Bicycles occupy an unusual space in our traffic laws. In one sense, bicycles are vehicles; they can be operated legally on most of the same roads as cars and other motorized vehicles, and usually, they are required to follow the same rules of the road. In another sense, bicycles are pedestrians, with special legal privileges that allow them to ride on the sidewalk. In some areas, bicycles operate in their own special category, and can be operated in bike lanes that are closed to other vehicle and foot traffic.
If you’re a cyclist in Washington state, it’s important to know when the rules of the road apply to you. Laws vary by city and county in the state, so if you’re planning a trip that will take you through more than one legal jurisdiction, make sure you check the laws of all the areas you will be traveling through.
Bicycles as Vehicles
In some cases, bicycles are vehicles that must follow the safe traffic rules as cars, trucks, and motorcycles while traveling on a roadway. However, they may be permitted to do things that other vehicles are not.
Because they are not large and heavy enough to activate the automatic sensors at some traffic intersections, there are some cases in which cyclists are allowed to run red lights if no other vehicles are approaching the intersection. In Seattle, bicycles are also allowed in the “bus only” lane, which other privately operated vehicles cannot legally use. Bicyclists are also allowed to ride two abreast on roadways; larger groups of cyclists are not allowed to spread out across an entire lane unless they’re on a path or a bike lane set aside exclusively for bicycles.
Bicycles may not be allowed in all places that permit motorized vehicles. Many U.S. roads and interstates prohibit cycling and other slow traffic. Even the most efficient cyclists can’t keep up with highway speeds. In areas low visibility or without a safe shoulder or separated bike lane, cyclists could become a road hazard as drivers swerve to avoid them or fail to see them. In Washington state, certain highways are closed to cyclists; in some areas, the Washington State Department of Transit provides alternate routes on bike trails or sidewalks.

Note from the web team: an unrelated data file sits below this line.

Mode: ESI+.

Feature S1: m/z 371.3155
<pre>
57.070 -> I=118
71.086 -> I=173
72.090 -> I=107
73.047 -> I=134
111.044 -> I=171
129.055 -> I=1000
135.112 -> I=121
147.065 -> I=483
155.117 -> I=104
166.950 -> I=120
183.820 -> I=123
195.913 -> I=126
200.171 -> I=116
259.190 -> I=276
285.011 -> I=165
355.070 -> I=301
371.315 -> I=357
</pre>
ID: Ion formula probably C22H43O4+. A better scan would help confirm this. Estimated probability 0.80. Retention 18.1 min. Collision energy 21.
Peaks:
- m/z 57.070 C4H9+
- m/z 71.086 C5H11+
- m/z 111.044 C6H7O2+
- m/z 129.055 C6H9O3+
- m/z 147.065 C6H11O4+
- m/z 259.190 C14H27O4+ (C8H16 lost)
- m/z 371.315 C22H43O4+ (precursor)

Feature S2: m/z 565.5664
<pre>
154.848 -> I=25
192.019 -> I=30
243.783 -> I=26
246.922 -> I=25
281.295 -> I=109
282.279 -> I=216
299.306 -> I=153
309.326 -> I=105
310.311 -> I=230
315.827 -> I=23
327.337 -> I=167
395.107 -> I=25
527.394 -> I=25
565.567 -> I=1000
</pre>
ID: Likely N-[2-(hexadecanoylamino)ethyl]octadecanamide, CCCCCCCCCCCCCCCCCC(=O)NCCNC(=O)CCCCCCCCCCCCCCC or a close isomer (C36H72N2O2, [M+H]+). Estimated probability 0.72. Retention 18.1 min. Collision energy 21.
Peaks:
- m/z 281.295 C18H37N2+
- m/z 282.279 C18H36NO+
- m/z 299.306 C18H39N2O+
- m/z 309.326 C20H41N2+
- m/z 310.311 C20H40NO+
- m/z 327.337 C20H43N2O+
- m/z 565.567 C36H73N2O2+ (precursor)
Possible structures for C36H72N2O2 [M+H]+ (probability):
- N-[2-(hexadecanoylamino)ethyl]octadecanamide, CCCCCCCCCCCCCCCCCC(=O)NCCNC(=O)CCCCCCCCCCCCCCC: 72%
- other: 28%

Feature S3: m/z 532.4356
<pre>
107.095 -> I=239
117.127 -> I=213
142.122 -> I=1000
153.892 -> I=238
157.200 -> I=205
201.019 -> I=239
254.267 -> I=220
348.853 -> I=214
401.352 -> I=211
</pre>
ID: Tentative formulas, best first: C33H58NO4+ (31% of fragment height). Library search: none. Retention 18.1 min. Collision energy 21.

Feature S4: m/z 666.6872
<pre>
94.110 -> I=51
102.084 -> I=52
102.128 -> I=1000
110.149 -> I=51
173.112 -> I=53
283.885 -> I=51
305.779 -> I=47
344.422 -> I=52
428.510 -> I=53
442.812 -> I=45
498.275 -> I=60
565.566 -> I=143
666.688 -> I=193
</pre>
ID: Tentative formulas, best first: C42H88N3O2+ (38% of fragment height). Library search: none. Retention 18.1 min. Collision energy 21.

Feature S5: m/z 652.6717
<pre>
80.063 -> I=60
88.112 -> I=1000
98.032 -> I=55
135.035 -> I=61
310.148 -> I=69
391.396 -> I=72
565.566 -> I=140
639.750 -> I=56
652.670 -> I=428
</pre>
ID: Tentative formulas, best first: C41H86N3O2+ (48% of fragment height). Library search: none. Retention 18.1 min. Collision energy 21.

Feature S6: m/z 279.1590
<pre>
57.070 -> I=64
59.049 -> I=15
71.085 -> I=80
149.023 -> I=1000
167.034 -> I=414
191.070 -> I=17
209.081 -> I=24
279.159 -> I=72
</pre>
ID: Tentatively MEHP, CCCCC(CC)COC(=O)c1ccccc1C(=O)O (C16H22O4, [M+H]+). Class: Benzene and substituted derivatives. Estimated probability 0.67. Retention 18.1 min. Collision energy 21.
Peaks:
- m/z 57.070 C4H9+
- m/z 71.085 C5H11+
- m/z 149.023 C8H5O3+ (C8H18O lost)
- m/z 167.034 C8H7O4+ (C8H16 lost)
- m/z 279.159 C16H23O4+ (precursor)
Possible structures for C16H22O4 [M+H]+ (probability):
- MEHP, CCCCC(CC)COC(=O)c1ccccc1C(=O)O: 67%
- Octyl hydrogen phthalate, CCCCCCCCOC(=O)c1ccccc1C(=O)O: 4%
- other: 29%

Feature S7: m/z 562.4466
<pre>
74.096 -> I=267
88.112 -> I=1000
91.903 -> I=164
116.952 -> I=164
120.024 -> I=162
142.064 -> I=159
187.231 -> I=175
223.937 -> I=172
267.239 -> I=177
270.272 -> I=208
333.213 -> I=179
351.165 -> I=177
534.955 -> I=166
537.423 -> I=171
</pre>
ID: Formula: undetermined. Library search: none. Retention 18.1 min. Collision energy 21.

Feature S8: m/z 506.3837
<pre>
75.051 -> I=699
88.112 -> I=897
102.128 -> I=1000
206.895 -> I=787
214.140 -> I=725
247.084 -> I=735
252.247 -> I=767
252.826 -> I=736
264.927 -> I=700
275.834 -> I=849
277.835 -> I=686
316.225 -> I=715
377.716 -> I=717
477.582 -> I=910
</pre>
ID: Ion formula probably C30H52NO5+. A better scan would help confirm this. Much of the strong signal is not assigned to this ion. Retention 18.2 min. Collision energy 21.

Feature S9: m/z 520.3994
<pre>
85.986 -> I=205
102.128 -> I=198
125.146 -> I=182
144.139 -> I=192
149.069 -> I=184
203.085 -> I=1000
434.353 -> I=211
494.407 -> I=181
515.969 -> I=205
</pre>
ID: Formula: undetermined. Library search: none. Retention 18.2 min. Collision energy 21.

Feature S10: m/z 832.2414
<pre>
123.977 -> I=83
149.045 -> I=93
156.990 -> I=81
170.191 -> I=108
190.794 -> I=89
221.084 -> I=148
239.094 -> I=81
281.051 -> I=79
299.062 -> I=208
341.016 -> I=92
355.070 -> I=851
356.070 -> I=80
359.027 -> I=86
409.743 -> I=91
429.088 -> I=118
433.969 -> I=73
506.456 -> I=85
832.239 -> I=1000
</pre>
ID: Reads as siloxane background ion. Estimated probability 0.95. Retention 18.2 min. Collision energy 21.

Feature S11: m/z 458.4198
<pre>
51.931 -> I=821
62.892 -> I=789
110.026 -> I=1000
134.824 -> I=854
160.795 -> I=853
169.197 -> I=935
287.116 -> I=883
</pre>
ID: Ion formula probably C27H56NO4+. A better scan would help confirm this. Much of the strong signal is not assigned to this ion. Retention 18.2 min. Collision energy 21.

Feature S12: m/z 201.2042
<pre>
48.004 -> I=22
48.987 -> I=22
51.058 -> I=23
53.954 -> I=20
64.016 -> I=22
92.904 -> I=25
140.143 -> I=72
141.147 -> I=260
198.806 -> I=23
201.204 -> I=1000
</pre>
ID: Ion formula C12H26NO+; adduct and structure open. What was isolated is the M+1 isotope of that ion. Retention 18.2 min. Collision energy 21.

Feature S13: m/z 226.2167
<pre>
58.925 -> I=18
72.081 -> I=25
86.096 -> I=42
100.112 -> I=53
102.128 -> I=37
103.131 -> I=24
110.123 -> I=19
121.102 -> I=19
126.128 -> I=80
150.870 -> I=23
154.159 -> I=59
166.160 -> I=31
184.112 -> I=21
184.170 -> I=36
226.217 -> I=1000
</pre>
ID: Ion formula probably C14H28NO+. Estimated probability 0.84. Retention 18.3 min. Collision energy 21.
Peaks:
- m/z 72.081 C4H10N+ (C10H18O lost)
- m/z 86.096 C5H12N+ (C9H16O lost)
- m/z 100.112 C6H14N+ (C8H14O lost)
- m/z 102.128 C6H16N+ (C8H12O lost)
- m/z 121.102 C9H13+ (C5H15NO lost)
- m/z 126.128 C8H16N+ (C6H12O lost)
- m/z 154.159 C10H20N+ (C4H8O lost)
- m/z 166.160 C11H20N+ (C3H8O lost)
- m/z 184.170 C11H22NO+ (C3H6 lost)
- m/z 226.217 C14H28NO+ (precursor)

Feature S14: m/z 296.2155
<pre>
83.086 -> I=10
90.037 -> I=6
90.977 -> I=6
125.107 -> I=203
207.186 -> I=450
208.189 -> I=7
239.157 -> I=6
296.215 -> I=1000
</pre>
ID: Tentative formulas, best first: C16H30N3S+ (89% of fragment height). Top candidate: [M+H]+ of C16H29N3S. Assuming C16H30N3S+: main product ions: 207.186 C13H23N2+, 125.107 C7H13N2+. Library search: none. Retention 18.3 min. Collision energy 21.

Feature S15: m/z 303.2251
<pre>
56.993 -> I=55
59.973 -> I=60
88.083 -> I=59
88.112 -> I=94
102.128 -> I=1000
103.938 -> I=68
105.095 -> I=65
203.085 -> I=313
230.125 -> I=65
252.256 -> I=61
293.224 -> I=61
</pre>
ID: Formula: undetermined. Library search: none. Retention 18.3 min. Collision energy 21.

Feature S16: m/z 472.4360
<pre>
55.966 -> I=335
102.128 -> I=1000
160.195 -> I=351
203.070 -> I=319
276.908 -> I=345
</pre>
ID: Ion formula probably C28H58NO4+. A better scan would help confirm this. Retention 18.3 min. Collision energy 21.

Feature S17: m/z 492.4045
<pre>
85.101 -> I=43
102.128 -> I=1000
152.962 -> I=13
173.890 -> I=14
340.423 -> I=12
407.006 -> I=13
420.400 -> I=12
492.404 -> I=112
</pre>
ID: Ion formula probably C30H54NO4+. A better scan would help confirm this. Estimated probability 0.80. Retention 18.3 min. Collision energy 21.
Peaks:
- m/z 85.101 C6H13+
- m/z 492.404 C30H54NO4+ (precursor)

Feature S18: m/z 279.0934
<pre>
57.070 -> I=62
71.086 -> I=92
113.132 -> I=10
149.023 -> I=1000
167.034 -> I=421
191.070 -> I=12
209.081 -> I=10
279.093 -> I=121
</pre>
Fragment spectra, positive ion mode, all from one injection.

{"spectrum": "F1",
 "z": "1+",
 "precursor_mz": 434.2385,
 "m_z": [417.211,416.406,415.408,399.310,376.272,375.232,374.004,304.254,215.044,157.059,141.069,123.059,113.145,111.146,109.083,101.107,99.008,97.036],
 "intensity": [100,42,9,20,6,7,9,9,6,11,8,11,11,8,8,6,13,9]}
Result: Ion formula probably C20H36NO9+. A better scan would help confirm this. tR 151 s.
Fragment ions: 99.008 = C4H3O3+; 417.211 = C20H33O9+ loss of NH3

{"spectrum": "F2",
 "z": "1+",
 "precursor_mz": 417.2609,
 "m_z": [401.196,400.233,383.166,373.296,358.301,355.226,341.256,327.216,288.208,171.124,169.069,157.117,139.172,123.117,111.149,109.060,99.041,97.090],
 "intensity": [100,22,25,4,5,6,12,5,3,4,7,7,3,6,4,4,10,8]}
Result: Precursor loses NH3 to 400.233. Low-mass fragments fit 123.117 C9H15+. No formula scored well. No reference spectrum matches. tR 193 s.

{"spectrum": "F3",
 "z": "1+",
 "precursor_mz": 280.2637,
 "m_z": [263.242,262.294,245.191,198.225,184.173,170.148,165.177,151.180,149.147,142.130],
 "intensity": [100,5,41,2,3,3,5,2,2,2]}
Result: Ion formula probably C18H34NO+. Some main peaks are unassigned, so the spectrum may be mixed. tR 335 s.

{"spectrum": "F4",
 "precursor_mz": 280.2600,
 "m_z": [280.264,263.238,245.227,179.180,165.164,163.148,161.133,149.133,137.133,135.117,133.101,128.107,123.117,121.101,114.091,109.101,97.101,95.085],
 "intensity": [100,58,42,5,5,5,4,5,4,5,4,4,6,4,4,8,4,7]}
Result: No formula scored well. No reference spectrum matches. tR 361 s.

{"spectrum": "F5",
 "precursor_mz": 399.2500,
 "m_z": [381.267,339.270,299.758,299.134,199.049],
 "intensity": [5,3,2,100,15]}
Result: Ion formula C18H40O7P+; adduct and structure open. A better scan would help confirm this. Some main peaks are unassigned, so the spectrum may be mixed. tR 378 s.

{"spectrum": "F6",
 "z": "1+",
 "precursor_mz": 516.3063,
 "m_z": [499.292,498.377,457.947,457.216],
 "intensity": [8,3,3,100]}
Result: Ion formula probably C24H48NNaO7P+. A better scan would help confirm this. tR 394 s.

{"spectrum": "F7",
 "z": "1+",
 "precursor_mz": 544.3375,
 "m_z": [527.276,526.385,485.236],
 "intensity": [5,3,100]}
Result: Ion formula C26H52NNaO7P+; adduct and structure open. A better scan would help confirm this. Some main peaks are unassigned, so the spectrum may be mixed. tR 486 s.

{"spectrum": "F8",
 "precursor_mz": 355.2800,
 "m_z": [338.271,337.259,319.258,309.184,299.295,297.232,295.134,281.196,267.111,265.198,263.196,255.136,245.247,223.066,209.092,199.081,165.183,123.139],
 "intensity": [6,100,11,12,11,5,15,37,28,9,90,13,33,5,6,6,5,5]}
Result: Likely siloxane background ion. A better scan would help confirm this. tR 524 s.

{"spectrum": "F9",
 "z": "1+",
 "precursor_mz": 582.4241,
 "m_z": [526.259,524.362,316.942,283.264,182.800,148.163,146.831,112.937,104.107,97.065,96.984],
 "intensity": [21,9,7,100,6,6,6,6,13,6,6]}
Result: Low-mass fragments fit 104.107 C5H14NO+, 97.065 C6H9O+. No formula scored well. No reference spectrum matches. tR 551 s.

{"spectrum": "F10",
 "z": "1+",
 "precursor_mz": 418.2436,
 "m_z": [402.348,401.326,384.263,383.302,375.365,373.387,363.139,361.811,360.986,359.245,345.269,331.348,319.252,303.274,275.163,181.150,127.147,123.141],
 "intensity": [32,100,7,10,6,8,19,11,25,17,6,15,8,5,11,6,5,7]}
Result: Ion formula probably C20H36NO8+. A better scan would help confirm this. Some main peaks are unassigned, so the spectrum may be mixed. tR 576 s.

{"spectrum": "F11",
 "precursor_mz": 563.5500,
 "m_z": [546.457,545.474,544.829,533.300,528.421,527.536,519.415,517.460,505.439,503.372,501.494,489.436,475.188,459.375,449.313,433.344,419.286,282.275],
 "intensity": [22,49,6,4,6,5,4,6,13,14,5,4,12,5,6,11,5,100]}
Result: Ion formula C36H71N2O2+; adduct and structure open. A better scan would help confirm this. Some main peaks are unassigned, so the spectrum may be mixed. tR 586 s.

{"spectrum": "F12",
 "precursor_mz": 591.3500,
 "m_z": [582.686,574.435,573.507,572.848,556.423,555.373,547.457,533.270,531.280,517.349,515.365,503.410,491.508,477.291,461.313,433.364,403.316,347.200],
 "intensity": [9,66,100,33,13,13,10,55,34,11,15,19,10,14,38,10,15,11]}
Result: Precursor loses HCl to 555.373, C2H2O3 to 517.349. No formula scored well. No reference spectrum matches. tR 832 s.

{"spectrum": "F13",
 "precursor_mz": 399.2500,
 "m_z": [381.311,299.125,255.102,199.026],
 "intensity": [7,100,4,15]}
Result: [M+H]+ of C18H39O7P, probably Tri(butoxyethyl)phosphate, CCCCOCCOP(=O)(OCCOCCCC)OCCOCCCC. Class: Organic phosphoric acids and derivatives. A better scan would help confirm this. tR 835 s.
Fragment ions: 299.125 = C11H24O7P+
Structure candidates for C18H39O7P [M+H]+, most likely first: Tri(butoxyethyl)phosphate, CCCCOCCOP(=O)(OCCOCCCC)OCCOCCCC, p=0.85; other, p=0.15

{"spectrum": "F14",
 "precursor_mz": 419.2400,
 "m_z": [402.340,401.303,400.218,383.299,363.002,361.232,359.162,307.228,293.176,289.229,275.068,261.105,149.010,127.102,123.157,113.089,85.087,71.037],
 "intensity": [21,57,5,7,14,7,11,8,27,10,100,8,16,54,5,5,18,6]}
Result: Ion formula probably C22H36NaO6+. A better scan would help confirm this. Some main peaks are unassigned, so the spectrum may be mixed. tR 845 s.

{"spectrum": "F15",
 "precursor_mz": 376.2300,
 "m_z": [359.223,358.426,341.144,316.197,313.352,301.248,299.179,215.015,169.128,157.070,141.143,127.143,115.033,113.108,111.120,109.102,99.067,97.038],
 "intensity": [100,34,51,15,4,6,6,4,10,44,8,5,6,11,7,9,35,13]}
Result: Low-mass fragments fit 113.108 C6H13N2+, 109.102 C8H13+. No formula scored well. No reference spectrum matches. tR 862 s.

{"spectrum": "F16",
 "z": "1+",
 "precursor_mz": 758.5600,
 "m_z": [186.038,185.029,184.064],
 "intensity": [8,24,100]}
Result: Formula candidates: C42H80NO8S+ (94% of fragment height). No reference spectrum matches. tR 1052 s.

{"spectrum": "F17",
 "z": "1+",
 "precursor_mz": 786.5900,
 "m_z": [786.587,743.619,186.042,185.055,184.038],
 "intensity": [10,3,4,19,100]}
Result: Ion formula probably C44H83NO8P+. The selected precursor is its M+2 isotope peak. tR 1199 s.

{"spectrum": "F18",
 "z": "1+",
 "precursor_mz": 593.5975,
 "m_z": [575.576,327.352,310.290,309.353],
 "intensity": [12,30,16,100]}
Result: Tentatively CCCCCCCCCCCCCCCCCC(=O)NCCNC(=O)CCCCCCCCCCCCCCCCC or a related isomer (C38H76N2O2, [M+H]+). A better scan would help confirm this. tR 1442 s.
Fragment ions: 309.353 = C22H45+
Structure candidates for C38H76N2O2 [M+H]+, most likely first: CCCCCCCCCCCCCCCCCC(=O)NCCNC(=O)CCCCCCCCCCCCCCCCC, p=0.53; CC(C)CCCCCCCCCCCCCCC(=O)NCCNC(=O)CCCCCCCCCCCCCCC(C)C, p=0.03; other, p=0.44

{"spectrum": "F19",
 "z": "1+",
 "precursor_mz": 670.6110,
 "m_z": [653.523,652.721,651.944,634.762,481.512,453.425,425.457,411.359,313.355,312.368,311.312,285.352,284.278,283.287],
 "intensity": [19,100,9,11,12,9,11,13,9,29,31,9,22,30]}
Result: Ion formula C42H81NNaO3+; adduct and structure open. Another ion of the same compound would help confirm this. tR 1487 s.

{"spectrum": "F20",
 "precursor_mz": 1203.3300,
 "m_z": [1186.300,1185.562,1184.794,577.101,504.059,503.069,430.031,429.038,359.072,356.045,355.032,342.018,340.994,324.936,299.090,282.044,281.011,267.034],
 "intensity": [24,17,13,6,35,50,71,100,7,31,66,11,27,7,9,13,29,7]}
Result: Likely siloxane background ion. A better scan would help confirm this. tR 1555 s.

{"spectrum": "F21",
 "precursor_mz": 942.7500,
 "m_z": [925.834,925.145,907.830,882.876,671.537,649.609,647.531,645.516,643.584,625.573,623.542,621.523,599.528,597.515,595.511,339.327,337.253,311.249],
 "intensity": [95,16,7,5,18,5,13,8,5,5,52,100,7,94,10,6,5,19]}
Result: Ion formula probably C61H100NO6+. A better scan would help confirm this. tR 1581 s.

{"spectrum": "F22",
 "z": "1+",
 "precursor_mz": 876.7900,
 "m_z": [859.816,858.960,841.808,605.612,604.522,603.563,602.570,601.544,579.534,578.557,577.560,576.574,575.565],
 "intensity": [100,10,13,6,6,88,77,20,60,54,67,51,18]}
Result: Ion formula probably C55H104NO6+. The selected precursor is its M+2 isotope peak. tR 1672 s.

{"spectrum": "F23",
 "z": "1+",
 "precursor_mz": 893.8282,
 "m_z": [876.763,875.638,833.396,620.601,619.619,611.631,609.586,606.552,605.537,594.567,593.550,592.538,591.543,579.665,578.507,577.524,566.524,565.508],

Bicycles as Pedestrians
In many cities, bicyclists are allowed to ride on the sidewalk. Seattle is one of those cities; cyclists are allowed to share the sidewalk with foot traffic, but they can’t behave the same way they would on the road. When bicyclists function as pedestrians, they are required to take special care and pay attention to their surroundings, and they must travel "at a rate of speed no greater than is reasonable and proper under the conditions existing at the point of operation."
Even when bicycles are legally treated as pedestrians, cyclists are required to give certain privileges to other pedestrians traveling on foot or on mobility devices such as wheelchairs and scooters. According to the city of Seattle,
“Every person operating a bicycle upon a sidewalk or public path shall yield the right of way to any pedestrian thereon, and shall give an audible signal before overtaking and passing any pedestrian."
Special Rights of Bicycles
There are a number of duties placed on drivers in order to legally protect bicyclists and ideally prevent potential bike collisions. If a driver of another vehicle violates any of these duties, they may be held financially responsible for any injuries or other damages they cause to the bicyclist. Some of the duties placed on drivers in regard to bicyclists include:
- Vehicle occupants must check for passing bicyclists before opening their door
- Motorists must stay a safe distance to the left of a bicyclist when passing
- Drivers are prohibited from making abrupt turns in front of a cyclist
- Motorists must yield to oncoming bicyclists when making left turns
- Drivers must share the road with bicyclists and exercise caution when changing lanes